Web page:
Liverpool went ahead through Roberto Firmino's scuffed finish, but Norwich equalised through Dieumerci Mbokani's cheeky backheel before debutant Steven Naismith put the hosts ahead before half-time.
A Wes Hoolahan penalty gave the Canaries a two-goal cushion in the second half, but the Reds engineered an amazing turnaround through Firmino's second and strikes from Jordan Henderson and James Milner.
Sebastien Bassong's stoppage-time rocket looked to have given the hosts a point, but Lallana found the winner with almost the last kick of the game.
Both clubs provided their respective lineups ahead of kick-off, with the Reds making just one change from the side that lost 1-0 to Manchester United last time out, as Jordon Ibe replaced Lallana:
There were few early chances in the game with neither goalkeeper having much to do, but Norwich looked the more threatening side going forward.
However, it was the Reds who took the lead after 18 minutes, Firmino beating the offside trap as Milner put him through on goal, and a weak shot from the Brazilian bobbled in off the post.
Per Opta, it was the first shot on goal from either side:
Firmino almost immediately returned the favour for Milner as he put the 30-year-old through on goal, but Robbie Brady's crucial intervention kept the score at 1-0.
In the 28th minute it was 1-1, as Liverpool, once again, failed to deal properly with a corner—a common problem for them this season.
The Reds initially half-cleared the set piece, but it was headed back into the box and eventually fell to Mbokani, whose powerful backheel nutmegged Mamadou Sakho and nestled in the back of the net.
Norwich claimed the momentum after their opener and dominated possession, and they had a fairly decent penalty shout denied when Milner appeared to take down Naismith in the area.
It mattered little, though, as Naismith put Norwich ahead five minutes before half time, the former Everton man firing a powerful finish into the far corner from a tight angle having received a threaded ball from Hoolahan.
Liverpool were rocked, and they continued to look nervy after the break, and just six minutes into the second half Alberto Moreno conceded a penalty as he unnecessarily went into the back of Naismith, per AFP's Tom Williams:
Hoolahan fired home from the spot with an unconvincing strike over the diving Simon Mignolet, but it mattered not to an ecstatic Carrow Road.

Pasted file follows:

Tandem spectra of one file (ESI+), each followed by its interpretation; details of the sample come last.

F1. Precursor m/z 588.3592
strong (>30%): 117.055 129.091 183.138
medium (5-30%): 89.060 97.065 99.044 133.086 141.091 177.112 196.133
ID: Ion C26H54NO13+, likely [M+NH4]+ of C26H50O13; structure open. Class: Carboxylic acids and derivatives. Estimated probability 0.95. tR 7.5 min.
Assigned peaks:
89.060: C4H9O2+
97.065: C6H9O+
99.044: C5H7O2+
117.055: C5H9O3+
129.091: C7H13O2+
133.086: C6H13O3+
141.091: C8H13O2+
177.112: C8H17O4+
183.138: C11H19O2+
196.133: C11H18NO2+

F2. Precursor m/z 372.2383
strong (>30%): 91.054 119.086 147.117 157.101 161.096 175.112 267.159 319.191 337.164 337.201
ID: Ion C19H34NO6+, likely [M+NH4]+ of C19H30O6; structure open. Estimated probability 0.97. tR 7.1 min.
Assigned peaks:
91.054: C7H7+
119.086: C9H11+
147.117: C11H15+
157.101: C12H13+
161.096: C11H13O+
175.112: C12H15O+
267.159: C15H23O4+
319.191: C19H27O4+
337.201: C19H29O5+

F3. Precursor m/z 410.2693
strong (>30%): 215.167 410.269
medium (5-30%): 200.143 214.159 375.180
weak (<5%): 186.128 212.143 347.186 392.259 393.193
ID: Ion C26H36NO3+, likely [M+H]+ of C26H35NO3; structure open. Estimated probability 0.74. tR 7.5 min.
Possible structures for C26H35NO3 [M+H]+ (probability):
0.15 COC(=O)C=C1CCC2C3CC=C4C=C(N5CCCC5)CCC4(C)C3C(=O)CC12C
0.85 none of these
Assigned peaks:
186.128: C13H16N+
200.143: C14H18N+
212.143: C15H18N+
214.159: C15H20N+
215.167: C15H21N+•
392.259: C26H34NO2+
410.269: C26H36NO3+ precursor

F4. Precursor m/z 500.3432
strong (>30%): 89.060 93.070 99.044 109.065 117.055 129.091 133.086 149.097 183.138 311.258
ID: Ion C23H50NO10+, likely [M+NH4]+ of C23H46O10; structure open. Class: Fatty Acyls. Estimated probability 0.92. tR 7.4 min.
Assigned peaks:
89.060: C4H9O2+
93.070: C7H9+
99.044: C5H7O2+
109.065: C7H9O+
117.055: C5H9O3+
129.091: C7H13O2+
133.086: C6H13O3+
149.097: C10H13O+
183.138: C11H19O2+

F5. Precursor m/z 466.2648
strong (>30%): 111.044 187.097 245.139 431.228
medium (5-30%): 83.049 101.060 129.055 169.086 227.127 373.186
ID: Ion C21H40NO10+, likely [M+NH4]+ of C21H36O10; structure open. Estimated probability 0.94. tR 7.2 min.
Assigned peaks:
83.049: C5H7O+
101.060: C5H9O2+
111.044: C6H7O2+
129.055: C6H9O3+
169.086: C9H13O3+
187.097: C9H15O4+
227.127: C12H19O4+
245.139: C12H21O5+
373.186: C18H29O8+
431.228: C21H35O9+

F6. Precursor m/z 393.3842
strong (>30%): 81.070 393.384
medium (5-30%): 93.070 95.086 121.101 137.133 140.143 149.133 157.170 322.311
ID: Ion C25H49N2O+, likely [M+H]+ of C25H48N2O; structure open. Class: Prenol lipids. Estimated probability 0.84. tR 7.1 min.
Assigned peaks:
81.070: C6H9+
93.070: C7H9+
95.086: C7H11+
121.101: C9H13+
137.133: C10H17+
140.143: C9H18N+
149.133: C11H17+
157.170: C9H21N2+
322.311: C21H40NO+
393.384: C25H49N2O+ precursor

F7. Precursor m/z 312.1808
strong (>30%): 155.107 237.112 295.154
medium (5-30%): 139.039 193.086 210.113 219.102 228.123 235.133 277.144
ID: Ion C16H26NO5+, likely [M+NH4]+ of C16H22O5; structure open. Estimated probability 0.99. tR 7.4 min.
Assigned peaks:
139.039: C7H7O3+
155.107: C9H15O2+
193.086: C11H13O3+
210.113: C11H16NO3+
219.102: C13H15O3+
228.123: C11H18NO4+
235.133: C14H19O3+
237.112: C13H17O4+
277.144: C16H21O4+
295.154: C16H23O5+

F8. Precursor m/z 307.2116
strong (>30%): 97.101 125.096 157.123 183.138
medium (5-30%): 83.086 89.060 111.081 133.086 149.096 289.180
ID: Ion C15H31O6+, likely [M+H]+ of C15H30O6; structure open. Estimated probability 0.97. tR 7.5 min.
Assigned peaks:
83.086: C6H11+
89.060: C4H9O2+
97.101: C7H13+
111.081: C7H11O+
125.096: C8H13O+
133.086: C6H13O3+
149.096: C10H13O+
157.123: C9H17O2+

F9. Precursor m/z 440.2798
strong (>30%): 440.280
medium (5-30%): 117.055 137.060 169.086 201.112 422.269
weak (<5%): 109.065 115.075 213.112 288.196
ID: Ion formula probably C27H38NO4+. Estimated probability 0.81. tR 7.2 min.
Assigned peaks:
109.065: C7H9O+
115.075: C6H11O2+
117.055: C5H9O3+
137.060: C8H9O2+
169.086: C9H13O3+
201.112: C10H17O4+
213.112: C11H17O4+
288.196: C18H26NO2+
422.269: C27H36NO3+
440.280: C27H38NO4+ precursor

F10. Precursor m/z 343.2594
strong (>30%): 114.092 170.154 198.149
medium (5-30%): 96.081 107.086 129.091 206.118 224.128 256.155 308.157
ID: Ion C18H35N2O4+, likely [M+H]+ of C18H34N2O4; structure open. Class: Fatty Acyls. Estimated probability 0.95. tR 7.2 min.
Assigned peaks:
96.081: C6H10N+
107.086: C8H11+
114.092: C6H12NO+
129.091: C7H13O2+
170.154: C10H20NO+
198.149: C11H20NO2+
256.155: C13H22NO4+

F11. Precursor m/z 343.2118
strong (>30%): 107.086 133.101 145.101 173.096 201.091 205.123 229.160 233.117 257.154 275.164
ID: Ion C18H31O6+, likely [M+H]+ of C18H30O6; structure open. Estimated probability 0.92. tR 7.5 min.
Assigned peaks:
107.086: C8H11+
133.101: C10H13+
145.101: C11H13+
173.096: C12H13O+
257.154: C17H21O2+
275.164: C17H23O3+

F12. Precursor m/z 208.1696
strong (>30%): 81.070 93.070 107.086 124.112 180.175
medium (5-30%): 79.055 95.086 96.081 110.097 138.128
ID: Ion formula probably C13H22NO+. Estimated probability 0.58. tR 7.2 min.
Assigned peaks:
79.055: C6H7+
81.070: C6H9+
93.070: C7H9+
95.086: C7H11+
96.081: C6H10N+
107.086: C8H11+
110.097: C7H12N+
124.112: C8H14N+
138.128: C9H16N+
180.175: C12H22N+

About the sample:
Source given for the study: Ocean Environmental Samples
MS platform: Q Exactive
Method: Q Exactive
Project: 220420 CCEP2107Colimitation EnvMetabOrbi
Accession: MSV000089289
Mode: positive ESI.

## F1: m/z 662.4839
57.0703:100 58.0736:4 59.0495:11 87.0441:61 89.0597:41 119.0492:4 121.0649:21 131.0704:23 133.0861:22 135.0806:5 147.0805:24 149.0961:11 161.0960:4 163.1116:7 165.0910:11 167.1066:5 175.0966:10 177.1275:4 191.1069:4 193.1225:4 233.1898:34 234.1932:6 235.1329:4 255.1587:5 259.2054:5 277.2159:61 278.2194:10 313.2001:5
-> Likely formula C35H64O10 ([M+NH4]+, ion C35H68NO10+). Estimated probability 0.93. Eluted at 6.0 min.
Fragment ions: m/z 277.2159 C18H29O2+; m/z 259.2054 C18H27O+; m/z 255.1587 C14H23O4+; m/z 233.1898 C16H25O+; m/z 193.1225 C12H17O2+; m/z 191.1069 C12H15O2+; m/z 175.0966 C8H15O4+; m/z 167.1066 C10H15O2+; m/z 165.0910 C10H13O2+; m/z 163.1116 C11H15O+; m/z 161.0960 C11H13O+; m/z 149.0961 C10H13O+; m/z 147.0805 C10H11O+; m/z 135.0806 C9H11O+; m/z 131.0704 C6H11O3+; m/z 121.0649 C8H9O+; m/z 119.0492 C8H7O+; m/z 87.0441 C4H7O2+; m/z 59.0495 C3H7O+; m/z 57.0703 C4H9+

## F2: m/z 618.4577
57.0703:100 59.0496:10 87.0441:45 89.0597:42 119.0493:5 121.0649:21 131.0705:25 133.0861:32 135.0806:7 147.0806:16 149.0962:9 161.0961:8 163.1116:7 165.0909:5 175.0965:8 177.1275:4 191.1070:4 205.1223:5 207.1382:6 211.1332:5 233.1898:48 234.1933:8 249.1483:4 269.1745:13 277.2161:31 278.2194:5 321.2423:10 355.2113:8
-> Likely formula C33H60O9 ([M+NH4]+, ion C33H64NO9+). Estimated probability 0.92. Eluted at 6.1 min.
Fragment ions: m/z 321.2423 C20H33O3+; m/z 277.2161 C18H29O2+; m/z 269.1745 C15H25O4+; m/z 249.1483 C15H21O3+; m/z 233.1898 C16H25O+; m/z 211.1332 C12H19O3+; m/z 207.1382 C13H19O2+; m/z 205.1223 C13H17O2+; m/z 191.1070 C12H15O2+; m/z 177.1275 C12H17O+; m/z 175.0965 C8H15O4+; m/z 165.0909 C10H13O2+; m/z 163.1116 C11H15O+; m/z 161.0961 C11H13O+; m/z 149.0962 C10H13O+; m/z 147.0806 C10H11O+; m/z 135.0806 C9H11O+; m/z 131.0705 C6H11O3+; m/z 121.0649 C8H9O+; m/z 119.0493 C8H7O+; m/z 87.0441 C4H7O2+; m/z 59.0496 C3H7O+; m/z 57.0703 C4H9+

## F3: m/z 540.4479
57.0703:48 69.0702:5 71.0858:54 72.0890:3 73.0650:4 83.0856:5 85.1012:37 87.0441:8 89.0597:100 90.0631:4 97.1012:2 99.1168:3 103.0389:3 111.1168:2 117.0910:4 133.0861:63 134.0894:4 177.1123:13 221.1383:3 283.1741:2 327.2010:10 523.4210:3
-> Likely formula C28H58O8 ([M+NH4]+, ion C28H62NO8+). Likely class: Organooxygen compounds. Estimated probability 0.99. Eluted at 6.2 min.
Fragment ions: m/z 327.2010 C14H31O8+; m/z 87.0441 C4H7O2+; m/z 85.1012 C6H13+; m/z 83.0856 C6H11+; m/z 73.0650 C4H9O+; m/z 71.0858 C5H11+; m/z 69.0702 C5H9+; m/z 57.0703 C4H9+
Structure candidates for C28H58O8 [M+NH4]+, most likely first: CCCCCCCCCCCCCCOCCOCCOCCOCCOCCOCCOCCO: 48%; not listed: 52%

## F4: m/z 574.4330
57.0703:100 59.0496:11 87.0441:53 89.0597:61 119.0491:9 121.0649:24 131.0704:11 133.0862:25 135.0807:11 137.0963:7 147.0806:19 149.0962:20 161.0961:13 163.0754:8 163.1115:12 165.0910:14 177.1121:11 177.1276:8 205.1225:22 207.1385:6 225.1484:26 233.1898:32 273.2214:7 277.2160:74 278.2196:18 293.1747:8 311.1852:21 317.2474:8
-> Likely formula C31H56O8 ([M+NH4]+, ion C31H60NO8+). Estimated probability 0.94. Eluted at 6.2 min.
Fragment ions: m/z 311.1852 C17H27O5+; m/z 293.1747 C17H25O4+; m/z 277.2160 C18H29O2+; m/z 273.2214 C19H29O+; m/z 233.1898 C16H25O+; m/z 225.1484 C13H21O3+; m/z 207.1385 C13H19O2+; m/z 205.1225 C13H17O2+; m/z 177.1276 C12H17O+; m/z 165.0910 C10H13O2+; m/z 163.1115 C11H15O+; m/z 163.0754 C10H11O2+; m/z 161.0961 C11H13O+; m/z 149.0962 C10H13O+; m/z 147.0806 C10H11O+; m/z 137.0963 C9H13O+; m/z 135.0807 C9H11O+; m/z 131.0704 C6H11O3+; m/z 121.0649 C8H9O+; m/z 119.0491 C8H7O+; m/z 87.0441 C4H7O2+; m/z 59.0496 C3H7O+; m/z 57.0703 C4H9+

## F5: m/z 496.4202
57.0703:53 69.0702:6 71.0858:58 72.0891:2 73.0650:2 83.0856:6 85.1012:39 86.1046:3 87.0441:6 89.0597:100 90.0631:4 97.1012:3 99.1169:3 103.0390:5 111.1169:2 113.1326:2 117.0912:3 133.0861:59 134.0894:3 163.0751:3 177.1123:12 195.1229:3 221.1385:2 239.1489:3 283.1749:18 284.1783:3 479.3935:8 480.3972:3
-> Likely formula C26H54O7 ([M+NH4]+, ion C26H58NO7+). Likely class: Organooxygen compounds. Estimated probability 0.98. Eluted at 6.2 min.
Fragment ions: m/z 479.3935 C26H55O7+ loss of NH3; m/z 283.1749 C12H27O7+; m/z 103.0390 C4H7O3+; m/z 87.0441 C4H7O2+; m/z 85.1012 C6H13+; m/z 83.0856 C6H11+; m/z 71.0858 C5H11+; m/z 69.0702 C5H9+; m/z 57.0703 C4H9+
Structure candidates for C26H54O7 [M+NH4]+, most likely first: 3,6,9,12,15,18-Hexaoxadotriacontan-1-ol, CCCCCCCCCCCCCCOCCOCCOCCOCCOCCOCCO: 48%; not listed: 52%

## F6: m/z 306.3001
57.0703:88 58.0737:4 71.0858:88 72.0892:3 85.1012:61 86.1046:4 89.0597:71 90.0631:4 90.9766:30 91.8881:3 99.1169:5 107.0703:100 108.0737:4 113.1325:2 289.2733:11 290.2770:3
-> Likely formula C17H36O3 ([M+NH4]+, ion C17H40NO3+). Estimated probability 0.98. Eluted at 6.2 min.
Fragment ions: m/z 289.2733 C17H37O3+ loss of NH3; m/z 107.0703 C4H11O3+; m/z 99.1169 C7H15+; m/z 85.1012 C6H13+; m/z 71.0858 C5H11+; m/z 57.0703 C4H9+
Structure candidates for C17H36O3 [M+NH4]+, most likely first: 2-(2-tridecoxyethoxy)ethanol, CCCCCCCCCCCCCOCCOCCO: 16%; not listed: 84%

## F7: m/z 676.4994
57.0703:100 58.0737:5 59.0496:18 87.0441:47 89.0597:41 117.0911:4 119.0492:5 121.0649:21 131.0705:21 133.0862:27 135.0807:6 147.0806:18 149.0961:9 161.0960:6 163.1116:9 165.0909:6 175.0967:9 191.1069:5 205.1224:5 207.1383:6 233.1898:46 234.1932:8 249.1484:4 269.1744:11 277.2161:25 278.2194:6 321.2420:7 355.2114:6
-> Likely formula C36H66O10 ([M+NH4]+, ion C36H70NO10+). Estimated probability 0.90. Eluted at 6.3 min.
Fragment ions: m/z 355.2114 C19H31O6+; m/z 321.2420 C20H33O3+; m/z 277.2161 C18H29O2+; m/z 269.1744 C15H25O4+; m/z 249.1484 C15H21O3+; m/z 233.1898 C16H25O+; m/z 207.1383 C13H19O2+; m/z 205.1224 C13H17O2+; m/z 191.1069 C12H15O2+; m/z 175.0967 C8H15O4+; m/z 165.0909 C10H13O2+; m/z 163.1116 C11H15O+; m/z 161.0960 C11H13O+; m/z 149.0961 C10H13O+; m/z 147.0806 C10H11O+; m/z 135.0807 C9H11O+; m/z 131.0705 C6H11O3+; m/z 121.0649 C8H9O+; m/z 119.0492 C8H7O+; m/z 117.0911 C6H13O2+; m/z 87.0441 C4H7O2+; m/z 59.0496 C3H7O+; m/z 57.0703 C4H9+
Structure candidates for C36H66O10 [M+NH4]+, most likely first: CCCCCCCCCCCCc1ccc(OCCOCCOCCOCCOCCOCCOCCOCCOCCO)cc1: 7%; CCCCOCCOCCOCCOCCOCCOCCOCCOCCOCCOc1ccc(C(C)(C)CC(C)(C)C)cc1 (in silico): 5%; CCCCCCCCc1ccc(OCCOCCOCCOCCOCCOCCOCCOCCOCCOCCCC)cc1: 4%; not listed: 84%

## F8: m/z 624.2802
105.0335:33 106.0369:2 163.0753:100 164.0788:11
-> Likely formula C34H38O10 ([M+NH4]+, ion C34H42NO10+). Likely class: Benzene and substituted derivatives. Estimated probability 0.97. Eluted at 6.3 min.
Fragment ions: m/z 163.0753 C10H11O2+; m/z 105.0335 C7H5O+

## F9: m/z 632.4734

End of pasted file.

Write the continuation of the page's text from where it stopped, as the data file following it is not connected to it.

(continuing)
The home crowd's celebrations lasted less than two minutes as Henderson fired home a terrific finish having been left in acres of space by the Norwich defence in the box.
And Firmino bagged the equaliser three minutes after the hour, the Canaries defence once again at fault as substitute Lallana found the Brazilian in space for him to clip home.
Norwich were firmly on the ropes and Liverpool were eventually gifted the knockout blow by Russell Martin.
The centre-back's woefully under-hit back-pass from the half-way line fell into the path of Milner, who raced into the box and slid a terrific finish past Declan Rudd with 15 minutes remaining.
It was the visiting fans' turn to go mad, per 97.3 Citi FM:
However, there were to be further twists in the tale, as Bassong equalised in stoppage-time, firing home from range with a left-footed finish.
The Reds were not finished yet, though, as the ball pinged around the Norwich area a couple of minutes later, eventually falling to Lallana who lashed home the winner.
Liverpool manager Jurgen Klopp said he felt his side deserved all three points following the chaotic clash, per BT Sport (via the Mirror's Joshua Evans):
I think we were the deserved winner in a spectacular game. I think it is a new record but we have to solve our problems because this will not always be possible.
Of course we were lucky, but we were not too lucky when they equalised in overtime. It is very emotional. We are in the middle of the chaos and react, sometimes we know what we are doing, sometimes we don't. The game is enough of a story.
BT Sport Football provided the comments of Milner and match-winner Lallana:
Meanwhile, Naismith bemoaned the Canaries' defensive frailties, per BBC Sport's Gary Rose: "Defensively, it was very poor, and that is what cost us. If 11 men can't defend their goal for two minutes, then you will get punished."